WKU Athletics

The WKU Lady Toppers first appearance in the NCAA basketball tournament since 2007-08 is made even more remarkable when you considered that it has happened without one of the team’s scoring leaders. 

Junior guard Alexis Govan  has been sidelined since December 21st with a stress fracture of the leg and likely won’t play until next season.  Despite her injury, Govan remains upbeat. She’s been cheering on teammates from the bench and says she's looking forward to the team’s trip to Waco.

“It’s going to be fun. Texas is a great place for Western to play and we’ve had some success there, so everybody knows that we have to be up and be positive. It’s a big game and a big opportunity,” said Govan.

The trip to Texas will be a trip home for Govan, a San Antonio native.  WKU head coach Michelle Clark-Heard says the team misses her presence, and her 16 points per game, but the good news is Govan’s injury won’t likely require surgery.

Neverland Publishing

A novel called "The Killing Jar", by author Gloria Nixon-John, is based on a true story from rural eastern Kentucky in which an incredibly gifted, but mentally disturbed 15-year-old named T0dd Ice is convicted of murdering his neighbor’s 7-year-old daughter and assaulting the neighbor in 1978.

The main character – named Ted Lynch in the book – spends several years as the nation’s youngest person on death row until his murder conviction was thrown out on appeal. During a re-trial he is convicted of manslaughter and winds up serving 15 years in prison before being released to a mental institution and then a halfway house.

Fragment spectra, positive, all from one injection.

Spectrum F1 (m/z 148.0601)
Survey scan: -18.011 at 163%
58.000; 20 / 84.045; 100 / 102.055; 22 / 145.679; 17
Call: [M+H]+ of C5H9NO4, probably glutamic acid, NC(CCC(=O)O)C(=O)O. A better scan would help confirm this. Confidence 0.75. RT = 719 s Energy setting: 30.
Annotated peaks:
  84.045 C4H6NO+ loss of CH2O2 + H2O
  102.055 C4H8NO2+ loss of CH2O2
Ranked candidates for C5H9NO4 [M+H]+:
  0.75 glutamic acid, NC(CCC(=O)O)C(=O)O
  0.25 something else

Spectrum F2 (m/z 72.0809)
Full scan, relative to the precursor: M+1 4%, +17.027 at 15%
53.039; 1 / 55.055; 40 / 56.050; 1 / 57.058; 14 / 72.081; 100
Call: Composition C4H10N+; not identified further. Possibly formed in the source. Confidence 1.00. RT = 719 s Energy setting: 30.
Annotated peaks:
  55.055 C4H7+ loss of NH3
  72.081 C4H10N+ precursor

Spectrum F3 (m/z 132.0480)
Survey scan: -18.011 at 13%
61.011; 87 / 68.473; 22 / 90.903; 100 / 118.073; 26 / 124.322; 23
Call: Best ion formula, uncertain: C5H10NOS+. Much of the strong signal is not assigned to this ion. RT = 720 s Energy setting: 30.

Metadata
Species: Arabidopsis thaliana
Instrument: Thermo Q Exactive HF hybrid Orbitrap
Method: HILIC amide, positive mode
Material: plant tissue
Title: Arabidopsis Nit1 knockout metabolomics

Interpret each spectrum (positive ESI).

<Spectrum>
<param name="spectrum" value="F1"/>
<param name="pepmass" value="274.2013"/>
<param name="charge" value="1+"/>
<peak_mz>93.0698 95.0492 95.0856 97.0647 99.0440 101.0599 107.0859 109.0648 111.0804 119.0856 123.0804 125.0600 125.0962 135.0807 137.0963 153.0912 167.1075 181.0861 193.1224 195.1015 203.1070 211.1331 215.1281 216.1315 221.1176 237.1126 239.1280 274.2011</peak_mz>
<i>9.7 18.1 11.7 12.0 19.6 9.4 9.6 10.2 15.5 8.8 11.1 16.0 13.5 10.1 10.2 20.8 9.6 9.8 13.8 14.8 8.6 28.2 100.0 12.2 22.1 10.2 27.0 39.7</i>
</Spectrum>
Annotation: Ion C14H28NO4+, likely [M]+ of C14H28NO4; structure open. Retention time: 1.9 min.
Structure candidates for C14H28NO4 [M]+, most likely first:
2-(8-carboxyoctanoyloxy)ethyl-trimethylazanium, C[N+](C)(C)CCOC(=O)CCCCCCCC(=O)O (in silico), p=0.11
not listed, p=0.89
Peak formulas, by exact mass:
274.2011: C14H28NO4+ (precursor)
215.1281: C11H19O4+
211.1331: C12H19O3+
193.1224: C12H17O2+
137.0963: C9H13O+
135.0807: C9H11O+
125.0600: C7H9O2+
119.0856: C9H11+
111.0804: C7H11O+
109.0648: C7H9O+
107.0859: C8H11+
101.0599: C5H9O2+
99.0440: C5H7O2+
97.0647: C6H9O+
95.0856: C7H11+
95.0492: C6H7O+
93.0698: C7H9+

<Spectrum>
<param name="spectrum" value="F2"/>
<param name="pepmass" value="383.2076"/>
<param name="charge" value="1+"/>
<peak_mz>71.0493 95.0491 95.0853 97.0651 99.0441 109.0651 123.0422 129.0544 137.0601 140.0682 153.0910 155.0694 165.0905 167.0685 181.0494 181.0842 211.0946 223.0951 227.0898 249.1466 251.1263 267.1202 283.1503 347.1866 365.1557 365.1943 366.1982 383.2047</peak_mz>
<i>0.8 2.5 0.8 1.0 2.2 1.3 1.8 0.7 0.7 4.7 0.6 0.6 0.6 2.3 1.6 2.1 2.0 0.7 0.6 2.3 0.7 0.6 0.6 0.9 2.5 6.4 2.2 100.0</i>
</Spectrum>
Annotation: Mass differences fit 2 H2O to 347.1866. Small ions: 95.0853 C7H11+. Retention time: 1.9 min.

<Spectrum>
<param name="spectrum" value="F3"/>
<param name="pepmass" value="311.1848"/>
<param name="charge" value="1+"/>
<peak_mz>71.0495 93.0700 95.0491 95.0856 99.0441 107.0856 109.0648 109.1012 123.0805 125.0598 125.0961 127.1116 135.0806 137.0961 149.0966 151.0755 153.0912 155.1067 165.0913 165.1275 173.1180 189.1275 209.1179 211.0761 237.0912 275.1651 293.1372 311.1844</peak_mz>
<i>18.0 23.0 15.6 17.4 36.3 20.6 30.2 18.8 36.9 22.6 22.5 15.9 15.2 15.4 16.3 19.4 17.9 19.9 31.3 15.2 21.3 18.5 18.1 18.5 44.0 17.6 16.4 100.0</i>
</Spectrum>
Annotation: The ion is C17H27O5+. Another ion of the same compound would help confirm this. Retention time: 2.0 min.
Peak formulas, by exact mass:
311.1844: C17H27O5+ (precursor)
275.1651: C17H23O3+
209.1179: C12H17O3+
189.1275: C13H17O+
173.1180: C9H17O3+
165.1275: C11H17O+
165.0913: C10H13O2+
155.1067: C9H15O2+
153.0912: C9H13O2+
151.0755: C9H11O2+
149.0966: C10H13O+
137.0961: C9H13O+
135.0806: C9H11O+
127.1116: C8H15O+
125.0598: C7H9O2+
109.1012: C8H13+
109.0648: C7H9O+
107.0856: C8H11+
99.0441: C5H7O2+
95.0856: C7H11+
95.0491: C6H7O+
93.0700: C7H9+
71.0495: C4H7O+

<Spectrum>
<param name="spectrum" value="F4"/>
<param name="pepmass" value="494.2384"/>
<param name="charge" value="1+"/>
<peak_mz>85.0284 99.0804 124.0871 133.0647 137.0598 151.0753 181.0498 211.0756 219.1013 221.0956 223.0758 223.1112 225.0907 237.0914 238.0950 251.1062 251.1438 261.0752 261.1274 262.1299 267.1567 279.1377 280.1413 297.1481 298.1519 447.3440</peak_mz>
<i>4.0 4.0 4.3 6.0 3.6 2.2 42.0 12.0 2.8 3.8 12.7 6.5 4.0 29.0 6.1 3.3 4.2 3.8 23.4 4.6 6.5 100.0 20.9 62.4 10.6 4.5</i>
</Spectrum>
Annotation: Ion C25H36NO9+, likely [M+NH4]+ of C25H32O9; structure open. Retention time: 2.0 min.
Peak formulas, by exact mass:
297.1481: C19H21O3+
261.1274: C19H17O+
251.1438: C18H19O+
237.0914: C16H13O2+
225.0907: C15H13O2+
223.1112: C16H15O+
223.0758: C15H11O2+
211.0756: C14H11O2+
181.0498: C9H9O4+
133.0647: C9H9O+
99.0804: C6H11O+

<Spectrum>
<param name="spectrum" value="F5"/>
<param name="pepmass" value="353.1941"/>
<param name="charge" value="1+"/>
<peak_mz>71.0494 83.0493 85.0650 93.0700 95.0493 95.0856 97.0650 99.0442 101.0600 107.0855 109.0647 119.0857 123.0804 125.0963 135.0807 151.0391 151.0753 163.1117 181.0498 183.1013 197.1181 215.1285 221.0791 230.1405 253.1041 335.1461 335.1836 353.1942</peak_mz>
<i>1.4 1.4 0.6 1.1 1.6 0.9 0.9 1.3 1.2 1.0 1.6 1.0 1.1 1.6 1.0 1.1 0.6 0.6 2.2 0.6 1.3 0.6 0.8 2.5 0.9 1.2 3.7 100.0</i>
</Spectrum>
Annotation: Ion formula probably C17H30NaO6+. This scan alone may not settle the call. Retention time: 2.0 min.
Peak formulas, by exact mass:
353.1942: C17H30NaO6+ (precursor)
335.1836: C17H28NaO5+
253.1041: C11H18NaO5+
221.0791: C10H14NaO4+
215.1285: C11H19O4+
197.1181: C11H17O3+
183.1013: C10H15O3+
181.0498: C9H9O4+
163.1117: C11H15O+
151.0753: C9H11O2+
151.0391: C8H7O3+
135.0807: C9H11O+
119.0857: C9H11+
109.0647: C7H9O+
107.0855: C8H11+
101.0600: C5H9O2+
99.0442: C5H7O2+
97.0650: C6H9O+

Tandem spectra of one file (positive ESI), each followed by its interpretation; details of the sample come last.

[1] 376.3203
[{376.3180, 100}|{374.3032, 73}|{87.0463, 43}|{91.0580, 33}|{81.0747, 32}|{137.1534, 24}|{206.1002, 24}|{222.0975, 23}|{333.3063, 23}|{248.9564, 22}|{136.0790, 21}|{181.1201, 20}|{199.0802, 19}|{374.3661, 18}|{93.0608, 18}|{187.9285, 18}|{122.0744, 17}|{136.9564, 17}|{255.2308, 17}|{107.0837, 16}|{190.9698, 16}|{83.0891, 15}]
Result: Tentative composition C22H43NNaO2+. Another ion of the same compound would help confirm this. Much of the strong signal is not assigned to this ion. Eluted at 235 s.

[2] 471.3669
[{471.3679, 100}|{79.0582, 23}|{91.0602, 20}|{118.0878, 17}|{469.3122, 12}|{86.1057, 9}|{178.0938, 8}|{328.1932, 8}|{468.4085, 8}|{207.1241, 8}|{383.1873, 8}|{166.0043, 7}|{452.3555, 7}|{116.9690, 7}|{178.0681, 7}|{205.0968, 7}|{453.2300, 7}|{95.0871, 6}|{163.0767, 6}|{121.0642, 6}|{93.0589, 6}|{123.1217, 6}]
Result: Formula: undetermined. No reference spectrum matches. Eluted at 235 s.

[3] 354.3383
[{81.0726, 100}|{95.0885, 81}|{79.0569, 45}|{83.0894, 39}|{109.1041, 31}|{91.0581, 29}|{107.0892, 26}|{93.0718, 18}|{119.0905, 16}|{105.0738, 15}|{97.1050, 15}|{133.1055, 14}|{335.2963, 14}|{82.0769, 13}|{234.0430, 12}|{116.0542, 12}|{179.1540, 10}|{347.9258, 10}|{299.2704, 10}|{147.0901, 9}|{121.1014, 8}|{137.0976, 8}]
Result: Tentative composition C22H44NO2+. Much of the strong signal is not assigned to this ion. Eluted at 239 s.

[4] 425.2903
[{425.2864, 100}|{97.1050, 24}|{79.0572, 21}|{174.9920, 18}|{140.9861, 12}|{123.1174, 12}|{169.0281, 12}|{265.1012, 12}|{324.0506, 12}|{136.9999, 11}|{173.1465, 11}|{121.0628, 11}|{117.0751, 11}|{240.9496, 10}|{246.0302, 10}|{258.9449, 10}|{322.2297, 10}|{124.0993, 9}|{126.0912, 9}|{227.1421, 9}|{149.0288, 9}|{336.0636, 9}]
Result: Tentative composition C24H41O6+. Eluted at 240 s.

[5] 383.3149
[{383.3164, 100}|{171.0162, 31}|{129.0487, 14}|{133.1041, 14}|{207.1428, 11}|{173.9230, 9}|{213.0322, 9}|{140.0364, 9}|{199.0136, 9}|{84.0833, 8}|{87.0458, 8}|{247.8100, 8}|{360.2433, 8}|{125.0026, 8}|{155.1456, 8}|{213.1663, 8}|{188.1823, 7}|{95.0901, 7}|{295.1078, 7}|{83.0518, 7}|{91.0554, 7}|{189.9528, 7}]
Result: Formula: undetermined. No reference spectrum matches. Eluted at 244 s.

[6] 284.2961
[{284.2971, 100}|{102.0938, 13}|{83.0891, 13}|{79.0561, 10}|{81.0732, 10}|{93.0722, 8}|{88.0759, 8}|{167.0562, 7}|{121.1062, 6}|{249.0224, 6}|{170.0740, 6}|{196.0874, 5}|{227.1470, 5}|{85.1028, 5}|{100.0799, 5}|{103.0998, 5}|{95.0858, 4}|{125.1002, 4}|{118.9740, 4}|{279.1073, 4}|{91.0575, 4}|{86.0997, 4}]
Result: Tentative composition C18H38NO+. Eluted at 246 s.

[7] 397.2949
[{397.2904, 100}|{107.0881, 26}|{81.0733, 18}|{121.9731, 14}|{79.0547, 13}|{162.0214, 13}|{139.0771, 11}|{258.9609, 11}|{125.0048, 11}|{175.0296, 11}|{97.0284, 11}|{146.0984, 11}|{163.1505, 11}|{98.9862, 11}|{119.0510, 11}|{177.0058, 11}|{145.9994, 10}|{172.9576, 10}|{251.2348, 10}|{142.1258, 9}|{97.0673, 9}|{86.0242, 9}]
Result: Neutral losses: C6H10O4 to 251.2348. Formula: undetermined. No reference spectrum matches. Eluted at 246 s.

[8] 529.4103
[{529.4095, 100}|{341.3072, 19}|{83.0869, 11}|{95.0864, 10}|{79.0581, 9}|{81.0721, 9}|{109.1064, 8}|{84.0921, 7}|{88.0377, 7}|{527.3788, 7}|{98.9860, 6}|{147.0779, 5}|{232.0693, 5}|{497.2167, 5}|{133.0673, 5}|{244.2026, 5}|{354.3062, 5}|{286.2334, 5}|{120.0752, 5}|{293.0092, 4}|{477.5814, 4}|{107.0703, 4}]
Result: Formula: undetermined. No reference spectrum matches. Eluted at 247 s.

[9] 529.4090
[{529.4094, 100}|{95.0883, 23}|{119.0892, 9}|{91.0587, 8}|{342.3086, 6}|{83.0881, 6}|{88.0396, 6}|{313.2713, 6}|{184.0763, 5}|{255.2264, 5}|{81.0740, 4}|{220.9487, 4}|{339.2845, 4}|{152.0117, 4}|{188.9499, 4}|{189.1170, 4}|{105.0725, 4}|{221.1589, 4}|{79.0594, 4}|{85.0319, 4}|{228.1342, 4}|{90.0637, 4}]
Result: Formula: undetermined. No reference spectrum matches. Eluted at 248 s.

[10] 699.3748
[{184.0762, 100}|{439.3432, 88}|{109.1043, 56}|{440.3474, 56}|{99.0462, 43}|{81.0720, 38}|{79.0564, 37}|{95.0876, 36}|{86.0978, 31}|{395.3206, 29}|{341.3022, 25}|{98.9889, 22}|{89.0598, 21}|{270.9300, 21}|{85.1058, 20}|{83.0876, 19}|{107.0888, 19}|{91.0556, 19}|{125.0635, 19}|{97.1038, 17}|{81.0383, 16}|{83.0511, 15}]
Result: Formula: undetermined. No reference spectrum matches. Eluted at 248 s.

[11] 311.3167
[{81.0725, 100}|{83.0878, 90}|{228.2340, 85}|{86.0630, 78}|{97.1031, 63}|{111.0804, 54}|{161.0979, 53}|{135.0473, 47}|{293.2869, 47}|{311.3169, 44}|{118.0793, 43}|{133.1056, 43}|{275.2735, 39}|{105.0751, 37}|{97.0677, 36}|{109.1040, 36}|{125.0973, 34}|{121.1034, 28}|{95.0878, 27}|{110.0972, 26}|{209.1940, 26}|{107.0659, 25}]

Before his initial trial, Todd (Ted) was diagnosed as paranoid schizophrenic.  He would die in 2010 at age 47 after a dramatic weight gain, partially blamed on the medications he was prescribed.

The book is a novel,  but the author says she started the project as a non-fiction presentation of events. She says 95 percent of book is based on factual documentation.

She will speak at Barnes and Noble in Bowling Green tonight at 7 p.m. as part of the Kentucky Live! Series, presented by WKU Libraries.

Emil Moffatt

The WKU women’s basketball team has made a habit of coming back in games this season.

A big rally last week against Arkansas State in the Sun Belt Conference championship propelled them to an NCAA tournament appearance on Saturday.  The Lady Toppers will travel to Waco, Texas to face No. 2 seed Baylor.  WKU head coach Michelle Clark-Heard says her team can’t afford to fall behind against the Lady Bears.

“They can put up numbers fast,” said Clark-Heard.  “If you can’t withstand that first four minutes, it’s going to be crucial for us.  It becomes very crucial that we continue to have the confidence that we had. It’s going to be a different atmosphere, but the floor is going to be the same length and the rim is going to be the same height.”